Dr. Mona Hanna-Attisha, Flint whistleblower, receives inaugural award for immigrant healthcare leaders

Foreign-born pediatrician honored by Vilcek and Gold foundations for demonstrating extraordinary humanism in healthcare

MSU's Dr. Mona Hanna-Attisha.

Dr. Mona Hanna-Attisha (Courtesy of MSU Division of Public Health, College of Human Medicine, March 2017)

The Vilcek Foundation (New York, NY) and The Arnold P. Gold Foundation  (Englewood Cliffs, NJ) are pleased to announce the creation of a new joint award, the Vilcek-Gold Award for Humanism in Healthcare, and its inaugural recipient, Dr. Mona Hanna-Attisha. Dr. Hanna-Attisha, a pediatrician and associate professor at Michigan State University College of Human Medicine, is an immigrant born in the United Kingdom to parents of Iraqi descent; she drew nationwide attention to the widespread lead-poisoning of children in Flint, Michigan, through the public water supply.

Dr. Hanna-Attisha’s public health activism arose from a deep wellspring of humanism – an ideal that puts human interests, values and dignity at the core of healthcare. The Vilcek and Gold foundations sought to honor the impact of humanism and compassion in medicine while spotlighting immigrant leaders in American healthcare when they joined forces to create the award.

The award will be presented at Learn Serve Lead 2019: The AAMC Annual Meeting this November in Phoenix, Arizona. The Association of American Medical Colleges (AAMC) has been a champion for immigrant physicians and their contributions to academic medicine, and Dr. Hanna-Attisha will share her insights as part of the Voices in Medicine and Society lecture series during the meeting. The award includes an unrestricted cash prize of $10,000, which she has pledged to donate to Michigan State University-Hurley Children’s Hospital Pediatric Public Health Initiative, whose primary goal is mitigating the impact of the Flint Water Crisis and serving as a national resource for best practices.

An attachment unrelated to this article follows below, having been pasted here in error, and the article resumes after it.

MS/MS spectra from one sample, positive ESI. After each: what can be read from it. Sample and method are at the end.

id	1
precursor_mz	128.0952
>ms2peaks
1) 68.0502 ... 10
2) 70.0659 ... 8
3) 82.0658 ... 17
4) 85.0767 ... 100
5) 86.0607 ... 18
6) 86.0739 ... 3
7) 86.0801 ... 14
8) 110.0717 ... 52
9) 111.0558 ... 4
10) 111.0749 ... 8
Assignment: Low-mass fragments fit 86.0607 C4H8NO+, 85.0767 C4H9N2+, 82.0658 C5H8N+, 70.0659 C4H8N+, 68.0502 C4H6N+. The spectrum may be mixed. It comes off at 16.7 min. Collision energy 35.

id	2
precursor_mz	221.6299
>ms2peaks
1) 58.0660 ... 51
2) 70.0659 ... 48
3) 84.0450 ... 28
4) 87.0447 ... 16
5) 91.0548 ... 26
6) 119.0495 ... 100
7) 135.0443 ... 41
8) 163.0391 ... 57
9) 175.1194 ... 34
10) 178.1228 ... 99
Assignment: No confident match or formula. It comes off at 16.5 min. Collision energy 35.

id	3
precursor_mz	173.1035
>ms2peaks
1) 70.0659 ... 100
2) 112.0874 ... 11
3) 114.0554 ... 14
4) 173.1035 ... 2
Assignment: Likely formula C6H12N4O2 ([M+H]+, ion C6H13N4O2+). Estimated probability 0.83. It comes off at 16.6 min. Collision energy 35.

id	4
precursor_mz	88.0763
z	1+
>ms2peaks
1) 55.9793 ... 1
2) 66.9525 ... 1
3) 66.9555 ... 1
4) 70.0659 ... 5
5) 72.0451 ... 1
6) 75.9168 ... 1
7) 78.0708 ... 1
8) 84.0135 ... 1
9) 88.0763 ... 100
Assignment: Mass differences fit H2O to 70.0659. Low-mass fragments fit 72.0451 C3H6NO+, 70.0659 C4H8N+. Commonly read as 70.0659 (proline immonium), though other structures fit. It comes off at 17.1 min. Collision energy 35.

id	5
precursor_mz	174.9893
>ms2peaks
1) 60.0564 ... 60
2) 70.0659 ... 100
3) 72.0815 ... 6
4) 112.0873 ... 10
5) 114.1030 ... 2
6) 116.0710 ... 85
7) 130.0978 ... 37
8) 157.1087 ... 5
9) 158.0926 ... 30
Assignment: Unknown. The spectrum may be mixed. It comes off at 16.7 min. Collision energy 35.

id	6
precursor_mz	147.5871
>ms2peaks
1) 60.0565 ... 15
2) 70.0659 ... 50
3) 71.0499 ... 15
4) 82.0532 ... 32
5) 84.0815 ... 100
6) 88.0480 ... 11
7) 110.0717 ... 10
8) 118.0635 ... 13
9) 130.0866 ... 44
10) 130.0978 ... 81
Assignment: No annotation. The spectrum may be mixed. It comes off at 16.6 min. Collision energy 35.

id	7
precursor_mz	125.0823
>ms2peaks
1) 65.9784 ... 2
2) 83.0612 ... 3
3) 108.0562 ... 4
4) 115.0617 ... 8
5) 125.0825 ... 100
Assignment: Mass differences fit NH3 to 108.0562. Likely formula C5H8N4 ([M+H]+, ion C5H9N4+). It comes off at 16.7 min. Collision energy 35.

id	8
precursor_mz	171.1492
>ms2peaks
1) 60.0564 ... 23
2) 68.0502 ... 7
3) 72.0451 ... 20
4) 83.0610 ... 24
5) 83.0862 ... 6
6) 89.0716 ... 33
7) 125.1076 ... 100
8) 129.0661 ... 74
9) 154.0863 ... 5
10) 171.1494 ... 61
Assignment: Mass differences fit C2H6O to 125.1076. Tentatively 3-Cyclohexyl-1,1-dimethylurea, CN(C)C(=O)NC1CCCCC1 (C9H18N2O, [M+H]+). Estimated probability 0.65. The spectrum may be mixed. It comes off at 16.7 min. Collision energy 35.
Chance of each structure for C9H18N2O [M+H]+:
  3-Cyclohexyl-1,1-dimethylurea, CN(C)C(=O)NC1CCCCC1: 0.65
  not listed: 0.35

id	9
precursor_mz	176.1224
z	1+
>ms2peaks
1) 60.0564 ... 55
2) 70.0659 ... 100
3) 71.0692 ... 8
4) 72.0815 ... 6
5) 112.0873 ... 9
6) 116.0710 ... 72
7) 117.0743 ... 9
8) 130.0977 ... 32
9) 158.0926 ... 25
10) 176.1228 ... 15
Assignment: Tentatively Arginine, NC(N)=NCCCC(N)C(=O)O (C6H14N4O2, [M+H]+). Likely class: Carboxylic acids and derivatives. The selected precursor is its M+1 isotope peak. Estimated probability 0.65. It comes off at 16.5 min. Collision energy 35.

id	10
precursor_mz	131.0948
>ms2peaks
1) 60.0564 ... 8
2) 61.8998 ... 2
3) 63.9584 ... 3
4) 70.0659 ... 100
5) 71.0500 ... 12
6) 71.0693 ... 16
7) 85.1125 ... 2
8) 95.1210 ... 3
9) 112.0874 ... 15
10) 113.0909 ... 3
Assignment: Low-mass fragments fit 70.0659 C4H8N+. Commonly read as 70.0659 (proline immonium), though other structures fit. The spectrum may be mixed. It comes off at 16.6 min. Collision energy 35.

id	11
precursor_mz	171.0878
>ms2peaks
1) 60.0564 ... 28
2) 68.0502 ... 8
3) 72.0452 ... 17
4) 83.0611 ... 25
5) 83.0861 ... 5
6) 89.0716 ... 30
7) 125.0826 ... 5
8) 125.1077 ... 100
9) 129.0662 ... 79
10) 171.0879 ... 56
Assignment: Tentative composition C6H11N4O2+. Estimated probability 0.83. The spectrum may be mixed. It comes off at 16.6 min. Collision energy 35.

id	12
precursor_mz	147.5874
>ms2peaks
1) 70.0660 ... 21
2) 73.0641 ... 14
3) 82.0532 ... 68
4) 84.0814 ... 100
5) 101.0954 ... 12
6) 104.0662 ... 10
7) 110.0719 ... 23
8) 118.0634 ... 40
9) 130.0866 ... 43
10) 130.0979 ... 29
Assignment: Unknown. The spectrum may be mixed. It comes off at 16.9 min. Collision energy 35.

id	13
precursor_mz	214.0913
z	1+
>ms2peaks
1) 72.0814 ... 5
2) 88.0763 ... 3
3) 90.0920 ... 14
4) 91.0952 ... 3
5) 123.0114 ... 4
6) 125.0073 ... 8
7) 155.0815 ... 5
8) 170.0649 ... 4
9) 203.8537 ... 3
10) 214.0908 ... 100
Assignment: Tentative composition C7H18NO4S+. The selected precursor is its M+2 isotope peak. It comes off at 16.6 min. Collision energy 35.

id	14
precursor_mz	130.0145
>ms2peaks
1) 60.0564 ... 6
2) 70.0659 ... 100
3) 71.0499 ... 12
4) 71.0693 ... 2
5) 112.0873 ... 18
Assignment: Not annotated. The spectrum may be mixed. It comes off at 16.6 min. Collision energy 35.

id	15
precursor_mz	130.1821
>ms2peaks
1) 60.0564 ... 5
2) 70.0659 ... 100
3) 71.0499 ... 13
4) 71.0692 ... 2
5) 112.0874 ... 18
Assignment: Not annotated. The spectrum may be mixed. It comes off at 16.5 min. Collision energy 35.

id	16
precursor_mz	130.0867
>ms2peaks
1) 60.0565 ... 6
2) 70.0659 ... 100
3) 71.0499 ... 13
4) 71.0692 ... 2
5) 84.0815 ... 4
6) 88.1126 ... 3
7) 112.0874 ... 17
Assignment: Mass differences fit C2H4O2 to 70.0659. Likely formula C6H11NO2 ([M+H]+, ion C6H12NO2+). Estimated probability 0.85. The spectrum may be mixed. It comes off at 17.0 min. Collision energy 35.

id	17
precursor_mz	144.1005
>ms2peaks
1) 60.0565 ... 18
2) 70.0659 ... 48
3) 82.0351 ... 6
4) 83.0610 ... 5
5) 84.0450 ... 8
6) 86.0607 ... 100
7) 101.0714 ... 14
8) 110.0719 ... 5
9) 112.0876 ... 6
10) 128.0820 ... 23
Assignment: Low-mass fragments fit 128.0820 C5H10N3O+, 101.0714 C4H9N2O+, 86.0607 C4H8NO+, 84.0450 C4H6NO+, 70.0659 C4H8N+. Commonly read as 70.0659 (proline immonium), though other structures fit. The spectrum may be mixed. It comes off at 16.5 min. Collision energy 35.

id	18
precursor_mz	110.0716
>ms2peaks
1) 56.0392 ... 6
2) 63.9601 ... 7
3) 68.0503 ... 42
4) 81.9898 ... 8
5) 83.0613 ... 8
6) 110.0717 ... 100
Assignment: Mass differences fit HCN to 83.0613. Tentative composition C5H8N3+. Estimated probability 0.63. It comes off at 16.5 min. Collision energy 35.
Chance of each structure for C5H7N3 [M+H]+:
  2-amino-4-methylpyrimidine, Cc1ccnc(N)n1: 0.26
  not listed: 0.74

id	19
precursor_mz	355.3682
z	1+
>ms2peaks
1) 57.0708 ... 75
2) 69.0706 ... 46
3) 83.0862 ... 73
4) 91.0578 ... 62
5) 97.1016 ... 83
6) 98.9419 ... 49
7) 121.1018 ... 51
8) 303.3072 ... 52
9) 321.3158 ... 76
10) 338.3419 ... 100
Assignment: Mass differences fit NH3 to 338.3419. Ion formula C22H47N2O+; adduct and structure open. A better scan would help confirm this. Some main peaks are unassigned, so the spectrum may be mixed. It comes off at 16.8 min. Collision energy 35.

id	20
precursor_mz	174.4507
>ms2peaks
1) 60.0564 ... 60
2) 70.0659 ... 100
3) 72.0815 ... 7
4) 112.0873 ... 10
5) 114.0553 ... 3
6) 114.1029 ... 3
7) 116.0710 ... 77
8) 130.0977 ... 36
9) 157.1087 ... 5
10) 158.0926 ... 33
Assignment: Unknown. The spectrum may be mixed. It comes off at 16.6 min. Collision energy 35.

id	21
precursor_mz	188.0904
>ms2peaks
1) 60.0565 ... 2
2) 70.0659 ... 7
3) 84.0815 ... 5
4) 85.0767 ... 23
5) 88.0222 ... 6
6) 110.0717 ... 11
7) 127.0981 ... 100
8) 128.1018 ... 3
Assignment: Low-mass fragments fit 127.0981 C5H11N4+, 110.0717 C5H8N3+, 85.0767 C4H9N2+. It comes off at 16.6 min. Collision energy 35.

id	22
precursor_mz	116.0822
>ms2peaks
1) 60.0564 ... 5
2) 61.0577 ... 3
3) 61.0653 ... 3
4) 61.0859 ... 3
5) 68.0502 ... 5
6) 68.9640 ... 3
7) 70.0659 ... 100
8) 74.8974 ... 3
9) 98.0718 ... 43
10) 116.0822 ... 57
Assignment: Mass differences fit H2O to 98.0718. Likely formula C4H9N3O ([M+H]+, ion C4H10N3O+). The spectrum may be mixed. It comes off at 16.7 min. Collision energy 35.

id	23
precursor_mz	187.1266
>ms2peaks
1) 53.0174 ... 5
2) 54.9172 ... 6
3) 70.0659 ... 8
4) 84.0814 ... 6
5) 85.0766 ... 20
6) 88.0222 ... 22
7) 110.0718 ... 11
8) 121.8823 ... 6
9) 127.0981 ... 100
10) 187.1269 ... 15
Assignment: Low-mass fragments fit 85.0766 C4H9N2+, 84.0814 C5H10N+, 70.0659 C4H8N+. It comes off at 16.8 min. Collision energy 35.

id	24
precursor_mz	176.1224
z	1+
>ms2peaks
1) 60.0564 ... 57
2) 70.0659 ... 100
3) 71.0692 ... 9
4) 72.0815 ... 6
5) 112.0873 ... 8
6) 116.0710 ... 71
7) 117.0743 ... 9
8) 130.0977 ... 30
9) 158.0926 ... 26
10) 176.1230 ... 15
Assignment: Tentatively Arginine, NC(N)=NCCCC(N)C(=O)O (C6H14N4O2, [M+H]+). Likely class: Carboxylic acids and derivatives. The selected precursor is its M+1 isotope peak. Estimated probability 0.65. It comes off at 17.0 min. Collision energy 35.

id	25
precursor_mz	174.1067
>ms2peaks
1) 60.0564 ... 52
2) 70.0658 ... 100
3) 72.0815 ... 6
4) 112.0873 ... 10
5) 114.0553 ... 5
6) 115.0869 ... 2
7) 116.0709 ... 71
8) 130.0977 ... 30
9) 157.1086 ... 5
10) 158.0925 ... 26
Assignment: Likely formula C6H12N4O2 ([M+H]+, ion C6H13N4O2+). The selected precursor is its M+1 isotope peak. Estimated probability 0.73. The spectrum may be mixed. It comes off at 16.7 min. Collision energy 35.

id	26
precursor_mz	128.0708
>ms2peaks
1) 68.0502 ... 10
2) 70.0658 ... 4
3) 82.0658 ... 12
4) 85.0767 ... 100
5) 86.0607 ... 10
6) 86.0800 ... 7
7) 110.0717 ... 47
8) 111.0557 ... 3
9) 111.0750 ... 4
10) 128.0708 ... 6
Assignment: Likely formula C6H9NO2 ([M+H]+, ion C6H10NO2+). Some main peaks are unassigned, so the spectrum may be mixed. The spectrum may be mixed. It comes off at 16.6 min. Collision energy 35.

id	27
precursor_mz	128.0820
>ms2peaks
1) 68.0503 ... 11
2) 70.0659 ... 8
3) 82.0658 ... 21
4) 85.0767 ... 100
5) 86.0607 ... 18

“One does not have to look far to find evidence of immigrant contributions to American society, and medicine is no exception,” said Dr. Jan Vilcek, CEO and Chairman of the Vilcek Foundation. “With the Vilcek-Gold Award, we are proud to honor immigrants in healthcare who serve the American public with both their hearts and their minds.”

This award marks the first health-focused honor for the Vilcek Foundation and the first immigrant designated humanism honor for the Gold Foundation.

“With this new, joint award, we are so pleased to extend the foundation’s annual honors to recognize foreign-born, healthcare professionals who embody the very core of healthcare: compassion and collaboration joined with scientific excellence,” said Gold Foundation President and CEO Dr. Richard I. Levin. “As our first honoree, Dr. Hanna-Attisha provides a historic mark with her unwavering and courageous commitment to patients and the well-being of our nation.”

Dr. Hanna-Attisha, a pediatrician and associate professor at Flint’s Hurley Children’s Hospital, is an immigrant born in the United Kingdom to parents of Iraqi descent. Upon the rise of fascism, oppression, and dictatorship in Iraq under Saddam Hussein’s rule, the family immigrated to the United States in 1980.